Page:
A systematic review of qualitative evidence of cancer patients’ attitudes to mindfulness

Research output: Contribution to journalArticlepeer-review

1034 Downloads (Pure)


Mindfulness has been described as a non-elaborative, non-judgmental, present-centred awareness in which each thought, feeling, or sensation is acknowledged and accepted. The aim of the present study was to systematically search and synthesise qualitative evidence of cancer patients’ attitudes to mindfulness. A systematic review of qualitative evidence was conducted following the SPICE framework. All cancers were included. Medline, Cinahl, Science Direct, O-Alster and New Bank were searched from the first available year to August 2016 using the search terms; wellbeing, mindfulness, qualitative. Two reviewers independently screened titles and abstracts; potentially relevant articles were retrieved and assessed independently by two reviewers. Data was extracted and quality assessed using Critical Appraisal Skills Programme (CASP) qualitative research checklist. In total 233 studies, conducted between 2005 and 2015 were identified with six included in the final analysis. Four themes were identified: Coping strategies developed through mindfulness course; Positive outcomes of mindful practice; Challenges with engaging in mindful practice; and Group identification and shared experience. The current evidence supports the view that mindfulness is an effective intervention to help people adjust to living with and beyond cancer, however more qualitative work is needed in this area.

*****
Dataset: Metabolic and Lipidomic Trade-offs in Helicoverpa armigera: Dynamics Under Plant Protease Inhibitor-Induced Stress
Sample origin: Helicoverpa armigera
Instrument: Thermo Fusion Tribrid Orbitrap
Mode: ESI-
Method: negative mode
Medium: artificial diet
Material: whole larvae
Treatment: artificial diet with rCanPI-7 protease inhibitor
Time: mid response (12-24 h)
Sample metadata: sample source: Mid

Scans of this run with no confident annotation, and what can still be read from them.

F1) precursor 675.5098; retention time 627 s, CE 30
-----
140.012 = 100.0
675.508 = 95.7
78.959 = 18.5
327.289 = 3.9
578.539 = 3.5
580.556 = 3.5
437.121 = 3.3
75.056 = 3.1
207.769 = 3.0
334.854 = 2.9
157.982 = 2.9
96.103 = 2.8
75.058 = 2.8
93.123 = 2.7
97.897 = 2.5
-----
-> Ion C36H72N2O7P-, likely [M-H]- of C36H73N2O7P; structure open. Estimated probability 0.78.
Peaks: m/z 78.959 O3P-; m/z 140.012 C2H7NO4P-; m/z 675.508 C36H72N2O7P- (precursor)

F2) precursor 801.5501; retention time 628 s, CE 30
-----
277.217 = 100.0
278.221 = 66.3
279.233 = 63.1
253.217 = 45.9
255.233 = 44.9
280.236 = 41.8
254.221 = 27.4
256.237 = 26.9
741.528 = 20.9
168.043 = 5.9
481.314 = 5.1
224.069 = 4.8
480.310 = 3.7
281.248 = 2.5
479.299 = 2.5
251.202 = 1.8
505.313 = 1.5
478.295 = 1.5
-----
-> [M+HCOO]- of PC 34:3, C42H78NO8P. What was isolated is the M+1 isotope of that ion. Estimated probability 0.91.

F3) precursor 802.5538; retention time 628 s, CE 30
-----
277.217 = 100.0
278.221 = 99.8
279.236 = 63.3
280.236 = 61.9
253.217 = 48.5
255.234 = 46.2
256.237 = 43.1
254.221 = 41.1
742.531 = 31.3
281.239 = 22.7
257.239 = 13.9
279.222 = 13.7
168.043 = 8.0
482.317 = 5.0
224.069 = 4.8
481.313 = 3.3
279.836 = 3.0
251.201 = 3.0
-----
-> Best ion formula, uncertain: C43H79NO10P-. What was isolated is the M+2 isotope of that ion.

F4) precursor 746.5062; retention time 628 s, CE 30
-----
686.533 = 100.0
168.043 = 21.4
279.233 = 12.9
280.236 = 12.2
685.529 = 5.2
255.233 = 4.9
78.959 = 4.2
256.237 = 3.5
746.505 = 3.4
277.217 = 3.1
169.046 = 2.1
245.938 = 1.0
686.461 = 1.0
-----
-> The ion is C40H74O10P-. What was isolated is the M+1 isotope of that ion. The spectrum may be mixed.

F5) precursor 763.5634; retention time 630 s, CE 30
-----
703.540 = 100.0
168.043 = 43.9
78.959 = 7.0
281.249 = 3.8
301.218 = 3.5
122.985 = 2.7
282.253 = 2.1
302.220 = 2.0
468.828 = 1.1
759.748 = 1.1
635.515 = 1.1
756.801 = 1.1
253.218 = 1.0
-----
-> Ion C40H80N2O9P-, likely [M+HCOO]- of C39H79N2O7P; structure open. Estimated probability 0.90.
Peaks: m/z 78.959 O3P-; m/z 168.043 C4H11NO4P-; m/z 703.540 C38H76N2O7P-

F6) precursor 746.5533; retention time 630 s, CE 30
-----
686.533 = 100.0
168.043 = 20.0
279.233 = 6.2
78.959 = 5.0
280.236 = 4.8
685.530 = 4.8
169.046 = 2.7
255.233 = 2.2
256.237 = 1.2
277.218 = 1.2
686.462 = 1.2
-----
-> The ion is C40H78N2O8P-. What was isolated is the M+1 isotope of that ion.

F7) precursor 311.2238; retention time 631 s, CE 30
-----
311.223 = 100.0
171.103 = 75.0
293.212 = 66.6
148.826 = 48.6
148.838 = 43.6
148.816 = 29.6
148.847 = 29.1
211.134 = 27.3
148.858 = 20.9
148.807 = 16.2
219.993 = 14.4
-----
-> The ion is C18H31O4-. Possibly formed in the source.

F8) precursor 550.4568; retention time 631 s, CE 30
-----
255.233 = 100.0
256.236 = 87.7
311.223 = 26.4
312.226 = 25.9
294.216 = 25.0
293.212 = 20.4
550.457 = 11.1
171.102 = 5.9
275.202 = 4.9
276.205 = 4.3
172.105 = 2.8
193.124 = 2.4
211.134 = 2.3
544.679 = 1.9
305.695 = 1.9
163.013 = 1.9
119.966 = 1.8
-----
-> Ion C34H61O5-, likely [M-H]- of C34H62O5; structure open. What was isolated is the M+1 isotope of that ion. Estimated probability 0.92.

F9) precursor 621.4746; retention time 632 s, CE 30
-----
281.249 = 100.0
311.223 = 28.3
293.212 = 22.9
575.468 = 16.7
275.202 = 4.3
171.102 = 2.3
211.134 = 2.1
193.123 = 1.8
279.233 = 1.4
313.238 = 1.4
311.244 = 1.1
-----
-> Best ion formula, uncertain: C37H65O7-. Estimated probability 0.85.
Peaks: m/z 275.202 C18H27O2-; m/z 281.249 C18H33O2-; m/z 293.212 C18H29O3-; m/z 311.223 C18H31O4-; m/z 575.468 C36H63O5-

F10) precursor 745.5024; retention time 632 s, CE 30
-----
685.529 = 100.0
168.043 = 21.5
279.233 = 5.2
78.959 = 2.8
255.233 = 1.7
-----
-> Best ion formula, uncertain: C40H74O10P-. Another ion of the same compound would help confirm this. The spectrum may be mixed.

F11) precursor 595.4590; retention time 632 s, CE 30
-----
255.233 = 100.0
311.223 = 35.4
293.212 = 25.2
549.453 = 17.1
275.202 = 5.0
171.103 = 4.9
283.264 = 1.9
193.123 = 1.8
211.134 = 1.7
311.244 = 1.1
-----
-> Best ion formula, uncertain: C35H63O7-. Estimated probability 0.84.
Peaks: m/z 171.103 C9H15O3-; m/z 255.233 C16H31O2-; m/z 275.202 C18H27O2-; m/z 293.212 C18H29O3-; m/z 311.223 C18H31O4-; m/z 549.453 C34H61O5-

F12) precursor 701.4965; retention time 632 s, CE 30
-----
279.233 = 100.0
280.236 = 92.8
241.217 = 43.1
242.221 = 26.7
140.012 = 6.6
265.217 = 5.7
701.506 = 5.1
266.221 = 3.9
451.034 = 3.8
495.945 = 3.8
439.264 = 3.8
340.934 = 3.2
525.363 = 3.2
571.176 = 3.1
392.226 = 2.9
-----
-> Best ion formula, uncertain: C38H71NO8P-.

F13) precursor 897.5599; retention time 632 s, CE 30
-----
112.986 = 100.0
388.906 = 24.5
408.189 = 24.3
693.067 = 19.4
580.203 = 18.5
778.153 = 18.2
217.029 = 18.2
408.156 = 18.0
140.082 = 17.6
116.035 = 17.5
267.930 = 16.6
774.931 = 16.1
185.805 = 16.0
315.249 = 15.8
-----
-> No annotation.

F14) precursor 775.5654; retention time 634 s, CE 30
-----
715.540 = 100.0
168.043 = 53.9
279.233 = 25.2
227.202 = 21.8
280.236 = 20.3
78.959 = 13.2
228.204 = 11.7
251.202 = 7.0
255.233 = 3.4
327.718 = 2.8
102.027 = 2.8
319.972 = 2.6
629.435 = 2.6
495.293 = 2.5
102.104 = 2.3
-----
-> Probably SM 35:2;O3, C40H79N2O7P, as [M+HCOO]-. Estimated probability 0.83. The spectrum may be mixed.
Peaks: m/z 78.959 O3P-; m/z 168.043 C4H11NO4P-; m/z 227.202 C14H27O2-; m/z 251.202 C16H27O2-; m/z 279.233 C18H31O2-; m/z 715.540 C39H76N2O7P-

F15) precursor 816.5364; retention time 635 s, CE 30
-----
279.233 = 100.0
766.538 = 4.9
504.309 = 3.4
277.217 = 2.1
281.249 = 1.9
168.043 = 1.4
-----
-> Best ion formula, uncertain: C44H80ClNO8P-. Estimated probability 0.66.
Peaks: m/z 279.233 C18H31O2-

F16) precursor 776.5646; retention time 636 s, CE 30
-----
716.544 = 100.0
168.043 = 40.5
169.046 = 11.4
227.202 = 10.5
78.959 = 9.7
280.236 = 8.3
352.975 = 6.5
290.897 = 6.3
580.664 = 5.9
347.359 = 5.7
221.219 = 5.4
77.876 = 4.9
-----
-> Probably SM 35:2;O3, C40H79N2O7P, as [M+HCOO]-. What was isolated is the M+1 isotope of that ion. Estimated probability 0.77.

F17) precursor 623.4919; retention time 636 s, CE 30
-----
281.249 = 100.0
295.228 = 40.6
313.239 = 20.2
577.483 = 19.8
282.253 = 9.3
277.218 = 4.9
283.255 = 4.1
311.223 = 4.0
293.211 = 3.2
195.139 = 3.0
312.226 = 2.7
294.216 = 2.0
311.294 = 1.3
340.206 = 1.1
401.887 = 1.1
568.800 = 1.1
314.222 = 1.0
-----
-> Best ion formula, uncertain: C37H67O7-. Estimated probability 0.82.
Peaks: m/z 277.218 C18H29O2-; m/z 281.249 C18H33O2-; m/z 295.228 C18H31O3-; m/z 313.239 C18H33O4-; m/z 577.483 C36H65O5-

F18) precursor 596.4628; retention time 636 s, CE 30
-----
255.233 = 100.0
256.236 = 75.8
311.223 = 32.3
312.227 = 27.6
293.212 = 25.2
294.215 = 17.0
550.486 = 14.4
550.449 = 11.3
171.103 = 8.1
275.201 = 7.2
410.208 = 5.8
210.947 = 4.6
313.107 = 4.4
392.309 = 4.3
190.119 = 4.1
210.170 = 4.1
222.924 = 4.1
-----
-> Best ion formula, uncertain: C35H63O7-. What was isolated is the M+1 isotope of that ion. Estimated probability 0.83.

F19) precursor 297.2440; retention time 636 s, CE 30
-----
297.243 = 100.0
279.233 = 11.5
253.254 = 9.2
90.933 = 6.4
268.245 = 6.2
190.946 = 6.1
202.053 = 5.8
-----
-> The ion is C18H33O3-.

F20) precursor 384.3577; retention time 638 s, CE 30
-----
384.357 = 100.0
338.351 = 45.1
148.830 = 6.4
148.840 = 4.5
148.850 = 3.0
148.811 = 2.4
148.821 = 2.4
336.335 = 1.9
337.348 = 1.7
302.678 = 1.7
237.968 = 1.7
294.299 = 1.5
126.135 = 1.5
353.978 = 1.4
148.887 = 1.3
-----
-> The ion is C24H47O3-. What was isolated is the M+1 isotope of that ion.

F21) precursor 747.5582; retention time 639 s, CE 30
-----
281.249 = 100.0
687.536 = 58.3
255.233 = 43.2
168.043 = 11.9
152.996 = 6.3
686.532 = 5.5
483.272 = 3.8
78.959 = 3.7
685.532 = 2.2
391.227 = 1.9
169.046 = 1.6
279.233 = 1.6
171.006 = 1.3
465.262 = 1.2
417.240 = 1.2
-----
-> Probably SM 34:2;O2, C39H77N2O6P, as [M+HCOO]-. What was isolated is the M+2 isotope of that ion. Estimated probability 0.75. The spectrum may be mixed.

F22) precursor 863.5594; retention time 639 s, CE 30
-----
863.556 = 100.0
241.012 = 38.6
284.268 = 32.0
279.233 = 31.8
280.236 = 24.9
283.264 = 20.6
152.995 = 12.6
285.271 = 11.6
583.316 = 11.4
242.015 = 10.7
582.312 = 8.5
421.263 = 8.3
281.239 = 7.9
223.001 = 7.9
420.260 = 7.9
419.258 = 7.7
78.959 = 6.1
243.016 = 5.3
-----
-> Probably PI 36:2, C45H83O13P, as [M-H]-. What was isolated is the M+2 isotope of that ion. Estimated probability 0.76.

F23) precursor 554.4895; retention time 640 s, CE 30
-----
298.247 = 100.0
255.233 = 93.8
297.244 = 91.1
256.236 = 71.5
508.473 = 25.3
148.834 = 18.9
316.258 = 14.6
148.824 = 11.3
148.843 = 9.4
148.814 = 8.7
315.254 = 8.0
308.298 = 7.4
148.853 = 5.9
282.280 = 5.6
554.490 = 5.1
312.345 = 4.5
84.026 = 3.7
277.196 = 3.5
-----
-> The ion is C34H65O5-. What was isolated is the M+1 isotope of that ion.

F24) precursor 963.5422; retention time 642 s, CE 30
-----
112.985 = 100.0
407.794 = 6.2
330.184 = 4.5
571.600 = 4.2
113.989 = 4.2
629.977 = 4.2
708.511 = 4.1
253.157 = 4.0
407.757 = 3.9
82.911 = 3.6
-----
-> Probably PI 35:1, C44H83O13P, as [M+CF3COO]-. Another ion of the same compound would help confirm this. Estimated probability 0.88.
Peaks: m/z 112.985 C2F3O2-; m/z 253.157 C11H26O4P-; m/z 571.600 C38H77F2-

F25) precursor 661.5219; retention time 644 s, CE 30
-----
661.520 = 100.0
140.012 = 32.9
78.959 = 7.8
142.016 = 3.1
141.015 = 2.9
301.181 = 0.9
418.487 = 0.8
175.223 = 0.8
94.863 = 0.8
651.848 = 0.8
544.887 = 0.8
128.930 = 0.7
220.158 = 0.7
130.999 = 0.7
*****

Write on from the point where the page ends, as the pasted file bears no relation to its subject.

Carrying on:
Original languageEnglish
Pages (from-to)-
Number of pages10
JournalEuropean Journal of Cancer Care
Issue numbere12783
Publication statusPublished - 6 Oct 2017


Dive into the research topics of 'A systematic review of qualitative evidence of cancer patients’ attitudes to mindfulness'. Together they form a unique fingerprint.

Cite this